The Berlin Wall
Yet another wall still stood in Berlin, waiting to be torn down, and last week a piece finally came down. It was an invisible wall, yet it stood tall and strong like the one that split the city in two until the winter of 1989. One that still stands not only in Berlin but in much of the world: that of widespread prejudice against electric vehicles.
The first blow to the wall was struck on German soil by the Formula E Grand Prix, which held rounds seven and eight of the season on June 10 and 11 in what was almost a metaphysical setting: at the Tempelhof Airport, on the temporary circuit built along the gigantic arc-shaped terminal in rationalist style.
The battery-powered single-seaters dueled along sweeping curves, cutting chicanes and speeding down the track at over two hundred kilometers an hour, their electric engines blaring past the crowds like a spaceship about to take off, lap after adrenaline-fueled lap, sending an important message to audiences: electric vehicles are very different from what you have always imagined.
Never have Marshall McLuhan's famous words rung so true: “the medium is the message” and the medium in question – one that is powerful, fast as lightning, with scorching acceleration, in other words, a four-wheeled rocket – with its futuristic design, embodies the exact opposite of the prejudice and preconceptions it is attempting to eradicate. That is, that of an unattractive electric vehicle, one that is slow, inefficient and, in general, not very “cool”.
That’s the true goal of Formula E, in addition to the pure excitement that never fails. As summarised by Federico Caleno, Director of New Technologies and Global Innovation at Enel, the championship’s main technological partner, “spreading electric mobility culture, especially among younger generations: like a child watching Formula One thirty years dreamed of driving a Ferrari one day, we hope that a child today, fascinated by Formula E, dreams of one day sitting behind the wheel of an e-car.”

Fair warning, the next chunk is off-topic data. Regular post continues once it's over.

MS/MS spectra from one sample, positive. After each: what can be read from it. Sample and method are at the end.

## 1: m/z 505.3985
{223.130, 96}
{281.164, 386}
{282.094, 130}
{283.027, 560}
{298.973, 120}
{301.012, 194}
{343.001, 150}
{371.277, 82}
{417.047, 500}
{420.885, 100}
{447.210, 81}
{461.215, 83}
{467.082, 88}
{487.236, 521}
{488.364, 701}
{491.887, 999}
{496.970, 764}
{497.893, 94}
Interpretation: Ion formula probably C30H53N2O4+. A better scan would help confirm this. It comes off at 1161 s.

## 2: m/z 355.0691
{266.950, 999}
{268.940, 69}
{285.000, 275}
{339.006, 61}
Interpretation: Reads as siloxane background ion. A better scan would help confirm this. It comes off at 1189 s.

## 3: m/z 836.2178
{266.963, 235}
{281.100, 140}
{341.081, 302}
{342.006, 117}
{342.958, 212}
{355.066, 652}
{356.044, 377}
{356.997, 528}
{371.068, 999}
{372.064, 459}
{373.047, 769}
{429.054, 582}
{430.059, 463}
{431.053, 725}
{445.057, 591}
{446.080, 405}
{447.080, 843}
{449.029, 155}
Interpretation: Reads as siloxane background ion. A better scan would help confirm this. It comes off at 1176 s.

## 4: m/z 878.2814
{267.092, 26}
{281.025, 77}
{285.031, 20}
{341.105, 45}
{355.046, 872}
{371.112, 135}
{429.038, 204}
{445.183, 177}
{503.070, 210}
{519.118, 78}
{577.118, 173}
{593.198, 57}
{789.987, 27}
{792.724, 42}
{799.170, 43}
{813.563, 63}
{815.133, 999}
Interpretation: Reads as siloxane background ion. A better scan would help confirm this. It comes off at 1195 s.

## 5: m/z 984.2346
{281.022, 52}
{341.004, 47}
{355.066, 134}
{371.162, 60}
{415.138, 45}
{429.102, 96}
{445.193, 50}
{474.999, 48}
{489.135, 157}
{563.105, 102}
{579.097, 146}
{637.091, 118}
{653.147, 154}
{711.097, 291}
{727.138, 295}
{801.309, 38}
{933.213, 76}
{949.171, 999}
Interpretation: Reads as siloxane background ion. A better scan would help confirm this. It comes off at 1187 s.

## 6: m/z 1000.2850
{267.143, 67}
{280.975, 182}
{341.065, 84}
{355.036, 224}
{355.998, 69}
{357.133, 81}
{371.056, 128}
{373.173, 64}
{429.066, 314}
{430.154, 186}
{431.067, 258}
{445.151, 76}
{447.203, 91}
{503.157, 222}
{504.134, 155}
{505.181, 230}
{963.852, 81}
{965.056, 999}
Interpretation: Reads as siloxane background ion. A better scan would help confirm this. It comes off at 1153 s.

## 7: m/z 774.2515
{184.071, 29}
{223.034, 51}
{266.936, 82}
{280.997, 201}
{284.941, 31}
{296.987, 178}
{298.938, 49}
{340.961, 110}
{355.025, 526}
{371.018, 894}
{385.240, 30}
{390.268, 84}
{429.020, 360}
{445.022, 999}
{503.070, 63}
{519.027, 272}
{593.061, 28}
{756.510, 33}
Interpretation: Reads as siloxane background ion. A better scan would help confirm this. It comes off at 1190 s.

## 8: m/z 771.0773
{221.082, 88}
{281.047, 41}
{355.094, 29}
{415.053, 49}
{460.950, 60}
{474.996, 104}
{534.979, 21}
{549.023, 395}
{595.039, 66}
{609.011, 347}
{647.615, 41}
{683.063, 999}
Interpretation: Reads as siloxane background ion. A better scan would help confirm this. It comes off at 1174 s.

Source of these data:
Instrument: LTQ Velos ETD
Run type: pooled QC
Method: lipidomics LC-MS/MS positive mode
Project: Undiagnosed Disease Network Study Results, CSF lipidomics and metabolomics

An e-car that could be an Audi or a Jaguar (two manufacturers that today are present at Formula One with their vehicles), a BMW or a Mercedes (coming up next season), or perhaps a Ferrari, since the Maranello manufacturer recently expressed interest in a zero-impact version of the F1.
Alejandro Agag, CEO of Formula E, highlighted the importance of the concept during the third Smart Cities Forum event, promoted by FIA and held at Tempelhof on the sidelines of the races: “Today, vehicle emissions are one of the major causes of global warming. So the urgent need to spread electric mobility has become a true battle on which our survival depends. We will forever lose this battle if we don’t face it with the right technology. The Formula E microcosm offers us a unique opportunity because it is based on a high concentration of technologies that together form a very powerful combination: high efficiency batteries, fast-charging stations, smart meters, smart grids, real-time energy management, state-of-the-art engines.”
“The speed at which these technologies are developing from race to race is impressive, significantly reducing the amount of time needed to apply them on a large scale”
Alejandro Agag, Formula E CEO
An example for everyone: the Formula E single-seater battery system that was developed over the last year, now allows a full recharge in just 45 minutes, against the 330 (average) minutes for the e-cars that are currently on the market. We are working with Formula E to make sure the energy increasingly comes from renewable sources, in order to turn the championship into a zero-emission event.
“Had we not accepted the challenge offered by Formula E, our e-mobility technologies would have required much more time to develop. Instead, today we can say that we are in Germany, one of the most important electric vehicle manufacturers, to demonstrate Enel's leadership in charging technologies”
Federico Caleno, Director of New Technologies and Global Innovation Enel
And that’s not all: in addition to the revolutionary V2G concept, which integrates electric vehicles and energy grids into a single high efficiency system throughout the territory, the Italian multinational power company also presented its new bifacial solar panels at its stand, a system that is capable of generating 25% more energy than traditional panels.
For the record the two Berlin grand prix rounds were dominated by Mahindra, the Indian vehicle driven by Swedish Felix Rosenqvist, who also set the fastest lap at an average of 120.2 km/h. But that’s just the medium and what colour the vehicle that cut the finish line before all the others was matters to a certain point: what is far more important is that the message won.